Six Tips to Listen Better

To-feel-listened-to is one of the most important needs we have.  From drums and smoke signals down through the centuries to the pings and bings of technology our need to be heard remains strong.  And yet, our ability to meet that crucial need – our ability to listen, is withering in the shadow of technology and the happy-face-emoji!

To listen according to Merriam-Webster Dictionary is to “hear something with thoughtful attention.”  And in a society bursting with busy-ness, inattention and distraction, the ability to listen is a rare skill that is getting rarer and rarer.

Listening is more than silence while another speaks.  Listening is more than occasional head nods or appropriately timed ‘ah… hmm’ interjections.  Listening is not peppering the talker with questions.  Listening is more than gathering facts.  And unfortunately, like it or not, we all listen with a filter.  Bombarded with information, our brain has developed our own unique filter based on our previous experiences.  It’s why we only seem to hear jingle bells ‘all day long’ during the holidays.

Most of us believe we are good listeners.  But, truth be told, most of us are distracted by our own thoughts and concerns and are tragically poor listeners.  I know I am guilty.  Once I get the gist of the conversation, my mind drifts to my own experiences with the topic at hand, wondering how I might respond to add to the conversation… missing the conversation.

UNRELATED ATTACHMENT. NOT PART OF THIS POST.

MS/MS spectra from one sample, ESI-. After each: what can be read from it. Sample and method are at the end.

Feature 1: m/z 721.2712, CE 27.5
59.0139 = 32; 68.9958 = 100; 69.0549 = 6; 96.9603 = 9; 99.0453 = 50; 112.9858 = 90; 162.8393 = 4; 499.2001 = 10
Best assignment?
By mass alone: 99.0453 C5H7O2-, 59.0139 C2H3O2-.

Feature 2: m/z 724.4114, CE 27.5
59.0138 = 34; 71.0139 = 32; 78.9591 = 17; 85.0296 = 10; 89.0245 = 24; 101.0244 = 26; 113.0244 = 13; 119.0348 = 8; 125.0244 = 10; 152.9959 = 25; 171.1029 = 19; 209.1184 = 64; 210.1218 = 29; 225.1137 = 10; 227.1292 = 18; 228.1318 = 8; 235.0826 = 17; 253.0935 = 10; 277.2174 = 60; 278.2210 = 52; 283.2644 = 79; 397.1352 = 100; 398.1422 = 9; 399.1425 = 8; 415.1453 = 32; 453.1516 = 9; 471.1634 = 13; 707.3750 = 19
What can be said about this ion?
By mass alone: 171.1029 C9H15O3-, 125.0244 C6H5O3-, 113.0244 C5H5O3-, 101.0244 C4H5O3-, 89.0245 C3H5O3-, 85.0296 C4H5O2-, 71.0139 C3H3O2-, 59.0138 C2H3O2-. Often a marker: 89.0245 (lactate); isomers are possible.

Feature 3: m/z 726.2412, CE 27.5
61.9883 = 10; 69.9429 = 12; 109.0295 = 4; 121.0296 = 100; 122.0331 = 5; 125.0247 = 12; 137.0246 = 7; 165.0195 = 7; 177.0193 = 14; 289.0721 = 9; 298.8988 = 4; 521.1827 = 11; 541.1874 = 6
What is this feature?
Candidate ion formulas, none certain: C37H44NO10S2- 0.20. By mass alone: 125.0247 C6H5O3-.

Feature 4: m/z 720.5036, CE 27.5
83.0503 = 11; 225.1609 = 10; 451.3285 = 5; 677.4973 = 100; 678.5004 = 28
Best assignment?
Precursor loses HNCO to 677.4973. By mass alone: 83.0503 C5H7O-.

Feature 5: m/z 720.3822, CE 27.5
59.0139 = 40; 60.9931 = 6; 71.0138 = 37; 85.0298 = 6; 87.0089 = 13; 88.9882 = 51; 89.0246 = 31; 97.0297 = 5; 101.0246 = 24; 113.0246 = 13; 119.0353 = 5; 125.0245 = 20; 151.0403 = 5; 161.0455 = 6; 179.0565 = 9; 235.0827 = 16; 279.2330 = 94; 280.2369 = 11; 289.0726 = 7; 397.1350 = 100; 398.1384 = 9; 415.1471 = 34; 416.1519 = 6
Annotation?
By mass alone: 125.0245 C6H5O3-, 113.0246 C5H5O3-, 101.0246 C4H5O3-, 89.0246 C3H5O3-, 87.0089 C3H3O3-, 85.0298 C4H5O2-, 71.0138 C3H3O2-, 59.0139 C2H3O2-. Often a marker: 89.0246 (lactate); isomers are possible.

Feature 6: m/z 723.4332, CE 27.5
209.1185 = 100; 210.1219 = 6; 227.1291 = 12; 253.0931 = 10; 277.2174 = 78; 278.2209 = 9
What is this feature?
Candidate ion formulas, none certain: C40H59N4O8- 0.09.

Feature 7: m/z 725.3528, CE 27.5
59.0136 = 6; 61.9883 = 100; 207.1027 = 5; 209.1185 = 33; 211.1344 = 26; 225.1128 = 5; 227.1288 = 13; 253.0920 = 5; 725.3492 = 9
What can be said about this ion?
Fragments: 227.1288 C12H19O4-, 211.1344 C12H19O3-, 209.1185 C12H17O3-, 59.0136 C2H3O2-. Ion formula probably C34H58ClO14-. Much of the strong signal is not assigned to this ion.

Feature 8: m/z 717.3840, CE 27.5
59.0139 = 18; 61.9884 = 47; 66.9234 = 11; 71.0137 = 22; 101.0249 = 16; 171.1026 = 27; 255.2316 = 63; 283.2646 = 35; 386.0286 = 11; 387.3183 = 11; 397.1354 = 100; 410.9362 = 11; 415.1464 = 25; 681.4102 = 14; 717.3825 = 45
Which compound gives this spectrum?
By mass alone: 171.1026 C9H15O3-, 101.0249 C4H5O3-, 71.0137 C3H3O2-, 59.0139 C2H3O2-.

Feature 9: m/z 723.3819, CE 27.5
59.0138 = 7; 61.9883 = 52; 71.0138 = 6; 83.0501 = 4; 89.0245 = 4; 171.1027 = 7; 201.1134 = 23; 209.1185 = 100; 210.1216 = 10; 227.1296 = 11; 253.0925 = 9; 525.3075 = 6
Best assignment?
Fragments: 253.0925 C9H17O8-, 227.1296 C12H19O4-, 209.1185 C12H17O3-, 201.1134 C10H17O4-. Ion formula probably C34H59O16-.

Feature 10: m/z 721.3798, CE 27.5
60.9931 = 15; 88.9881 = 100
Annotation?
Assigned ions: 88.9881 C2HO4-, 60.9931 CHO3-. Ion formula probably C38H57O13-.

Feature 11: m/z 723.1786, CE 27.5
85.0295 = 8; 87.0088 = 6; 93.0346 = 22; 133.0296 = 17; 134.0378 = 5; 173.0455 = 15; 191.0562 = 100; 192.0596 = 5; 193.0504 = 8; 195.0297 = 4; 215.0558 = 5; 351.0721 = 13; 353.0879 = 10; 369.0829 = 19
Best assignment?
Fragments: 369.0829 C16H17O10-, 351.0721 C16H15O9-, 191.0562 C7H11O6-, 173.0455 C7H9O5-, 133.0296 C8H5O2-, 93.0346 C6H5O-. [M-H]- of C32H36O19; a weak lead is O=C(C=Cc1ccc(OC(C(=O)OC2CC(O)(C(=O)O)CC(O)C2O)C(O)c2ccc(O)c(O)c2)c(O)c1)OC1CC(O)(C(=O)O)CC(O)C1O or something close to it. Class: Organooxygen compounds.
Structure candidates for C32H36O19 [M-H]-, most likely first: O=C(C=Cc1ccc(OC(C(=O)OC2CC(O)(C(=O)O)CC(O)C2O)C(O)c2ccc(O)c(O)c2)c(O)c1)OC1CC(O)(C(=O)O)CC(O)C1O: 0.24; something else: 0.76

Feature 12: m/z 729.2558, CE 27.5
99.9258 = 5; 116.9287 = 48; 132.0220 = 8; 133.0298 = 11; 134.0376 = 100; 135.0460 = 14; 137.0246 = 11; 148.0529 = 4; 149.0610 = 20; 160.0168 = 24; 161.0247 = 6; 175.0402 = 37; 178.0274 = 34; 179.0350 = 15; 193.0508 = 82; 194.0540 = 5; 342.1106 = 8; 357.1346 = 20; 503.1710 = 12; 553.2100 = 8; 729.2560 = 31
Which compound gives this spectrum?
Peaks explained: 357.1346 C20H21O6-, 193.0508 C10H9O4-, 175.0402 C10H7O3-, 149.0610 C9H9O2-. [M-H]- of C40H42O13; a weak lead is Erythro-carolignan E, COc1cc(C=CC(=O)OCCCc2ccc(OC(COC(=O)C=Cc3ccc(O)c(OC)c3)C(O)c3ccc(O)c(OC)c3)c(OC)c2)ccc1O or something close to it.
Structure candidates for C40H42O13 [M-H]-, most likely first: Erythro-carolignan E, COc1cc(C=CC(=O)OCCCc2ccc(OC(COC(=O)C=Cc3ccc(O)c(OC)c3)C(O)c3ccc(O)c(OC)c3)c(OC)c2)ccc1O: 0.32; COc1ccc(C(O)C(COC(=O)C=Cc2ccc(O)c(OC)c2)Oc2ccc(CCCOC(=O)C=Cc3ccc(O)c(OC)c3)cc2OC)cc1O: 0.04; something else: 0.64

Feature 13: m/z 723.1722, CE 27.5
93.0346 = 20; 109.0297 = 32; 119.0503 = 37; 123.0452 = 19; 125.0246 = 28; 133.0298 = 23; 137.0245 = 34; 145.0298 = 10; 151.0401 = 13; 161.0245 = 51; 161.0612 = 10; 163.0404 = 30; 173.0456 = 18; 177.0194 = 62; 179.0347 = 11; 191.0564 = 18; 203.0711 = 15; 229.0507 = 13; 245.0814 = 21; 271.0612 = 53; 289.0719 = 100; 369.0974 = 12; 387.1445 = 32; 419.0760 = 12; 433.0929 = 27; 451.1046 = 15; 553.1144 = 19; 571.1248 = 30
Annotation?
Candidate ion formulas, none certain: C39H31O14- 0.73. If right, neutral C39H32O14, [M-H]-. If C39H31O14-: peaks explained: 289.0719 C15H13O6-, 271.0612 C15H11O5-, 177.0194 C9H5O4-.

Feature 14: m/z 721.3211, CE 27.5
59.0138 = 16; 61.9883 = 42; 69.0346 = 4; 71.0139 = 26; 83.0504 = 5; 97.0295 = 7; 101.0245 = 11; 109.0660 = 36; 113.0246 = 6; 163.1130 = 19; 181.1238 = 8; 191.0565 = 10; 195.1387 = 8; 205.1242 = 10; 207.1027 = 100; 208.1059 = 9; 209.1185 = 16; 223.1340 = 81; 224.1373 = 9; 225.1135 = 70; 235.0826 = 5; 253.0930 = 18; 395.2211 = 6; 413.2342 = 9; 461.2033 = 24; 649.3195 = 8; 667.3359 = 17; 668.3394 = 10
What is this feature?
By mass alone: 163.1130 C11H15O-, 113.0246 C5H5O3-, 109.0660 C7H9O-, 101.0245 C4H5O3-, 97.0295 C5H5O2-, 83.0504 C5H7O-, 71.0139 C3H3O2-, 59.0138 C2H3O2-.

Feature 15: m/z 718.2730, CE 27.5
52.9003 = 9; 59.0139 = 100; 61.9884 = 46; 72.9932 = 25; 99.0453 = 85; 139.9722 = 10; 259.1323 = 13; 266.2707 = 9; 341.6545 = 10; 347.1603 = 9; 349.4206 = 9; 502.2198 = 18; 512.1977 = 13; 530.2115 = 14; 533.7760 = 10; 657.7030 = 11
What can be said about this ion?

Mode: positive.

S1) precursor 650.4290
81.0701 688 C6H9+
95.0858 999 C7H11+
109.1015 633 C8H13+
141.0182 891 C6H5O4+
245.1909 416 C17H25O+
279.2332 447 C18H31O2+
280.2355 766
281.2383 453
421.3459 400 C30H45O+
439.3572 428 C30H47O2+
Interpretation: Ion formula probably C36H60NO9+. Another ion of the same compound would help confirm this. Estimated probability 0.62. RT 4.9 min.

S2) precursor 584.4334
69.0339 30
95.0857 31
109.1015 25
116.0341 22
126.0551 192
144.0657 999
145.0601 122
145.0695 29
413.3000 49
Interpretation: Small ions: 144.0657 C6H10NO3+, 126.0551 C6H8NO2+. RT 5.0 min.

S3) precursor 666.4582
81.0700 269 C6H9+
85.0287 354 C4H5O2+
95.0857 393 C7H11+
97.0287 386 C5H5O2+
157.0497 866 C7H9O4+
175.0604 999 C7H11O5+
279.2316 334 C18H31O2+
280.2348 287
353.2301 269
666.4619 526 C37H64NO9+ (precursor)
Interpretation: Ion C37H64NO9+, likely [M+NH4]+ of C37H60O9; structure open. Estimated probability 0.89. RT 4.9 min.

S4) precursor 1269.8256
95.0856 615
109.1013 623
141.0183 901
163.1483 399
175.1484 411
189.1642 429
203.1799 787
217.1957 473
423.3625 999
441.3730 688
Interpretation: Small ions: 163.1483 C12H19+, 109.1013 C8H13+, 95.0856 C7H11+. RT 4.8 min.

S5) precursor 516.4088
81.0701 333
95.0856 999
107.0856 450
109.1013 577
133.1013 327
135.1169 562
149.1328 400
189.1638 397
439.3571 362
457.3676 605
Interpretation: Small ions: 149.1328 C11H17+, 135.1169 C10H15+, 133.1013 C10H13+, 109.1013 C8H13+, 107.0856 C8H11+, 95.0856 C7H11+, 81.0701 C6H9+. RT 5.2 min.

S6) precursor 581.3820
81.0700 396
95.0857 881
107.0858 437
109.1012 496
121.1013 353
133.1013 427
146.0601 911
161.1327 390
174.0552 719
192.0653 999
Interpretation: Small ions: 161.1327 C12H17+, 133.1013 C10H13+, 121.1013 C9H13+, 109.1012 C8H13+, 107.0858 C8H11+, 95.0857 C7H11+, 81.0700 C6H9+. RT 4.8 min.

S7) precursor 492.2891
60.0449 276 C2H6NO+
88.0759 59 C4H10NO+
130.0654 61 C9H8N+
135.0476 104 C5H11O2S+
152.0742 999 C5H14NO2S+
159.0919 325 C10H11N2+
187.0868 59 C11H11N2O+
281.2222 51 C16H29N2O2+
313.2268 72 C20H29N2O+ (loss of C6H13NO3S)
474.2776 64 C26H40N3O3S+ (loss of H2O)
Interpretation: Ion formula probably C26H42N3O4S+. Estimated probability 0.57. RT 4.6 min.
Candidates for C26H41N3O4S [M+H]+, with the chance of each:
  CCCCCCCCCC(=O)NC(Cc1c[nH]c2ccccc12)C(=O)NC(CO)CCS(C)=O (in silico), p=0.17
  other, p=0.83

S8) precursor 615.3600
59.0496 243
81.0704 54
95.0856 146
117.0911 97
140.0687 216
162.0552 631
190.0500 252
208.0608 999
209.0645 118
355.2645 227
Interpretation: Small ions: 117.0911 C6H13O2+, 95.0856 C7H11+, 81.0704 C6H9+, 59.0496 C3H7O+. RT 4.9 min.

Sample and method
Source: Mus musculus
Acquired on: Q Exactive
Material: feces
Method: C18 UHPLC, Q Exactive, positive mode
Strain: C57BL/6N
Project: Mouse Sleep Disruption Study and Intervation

But the good news is, listening is a skill we can all learn.  And learning to listen is a skill that offers a huge return on investment.

How can we learn to listen better?

  • “Seek first to understand” to quote Stephen Covey, author of The Seven Habits of Effective Living.  Consciously direct your undivided attention to what the speaker is saying and focus as if you had to teach it to the next person you meet.
  • Focus your attention on what is being said, not how you might respond. It is natural for our mind to drift to our own experiences.  When you catch your mind adrift, redirect yourself back to the speaker.  And if it seems you missed something…
  • Ask clarification questions. Closely related to seek first to understand, be curious and…
  • Listen without judgement. Let the speaker have an opinion, even if it differs wildly from your own.  You just might learn something!
  • Listen with patience. Don’t jump to conclusions.
  • Listen without the need to fix anything. Just acknowledge and affirm the speaker’s experience.

Think of listening as intentional attention.  Our undivided attention is one of the most precious gifts we can give.  Imagine how your relationship with your teen, your spouse or your boss might change if you offered them your undivided attention one a day.

Have a wonderful week.
Dr Karen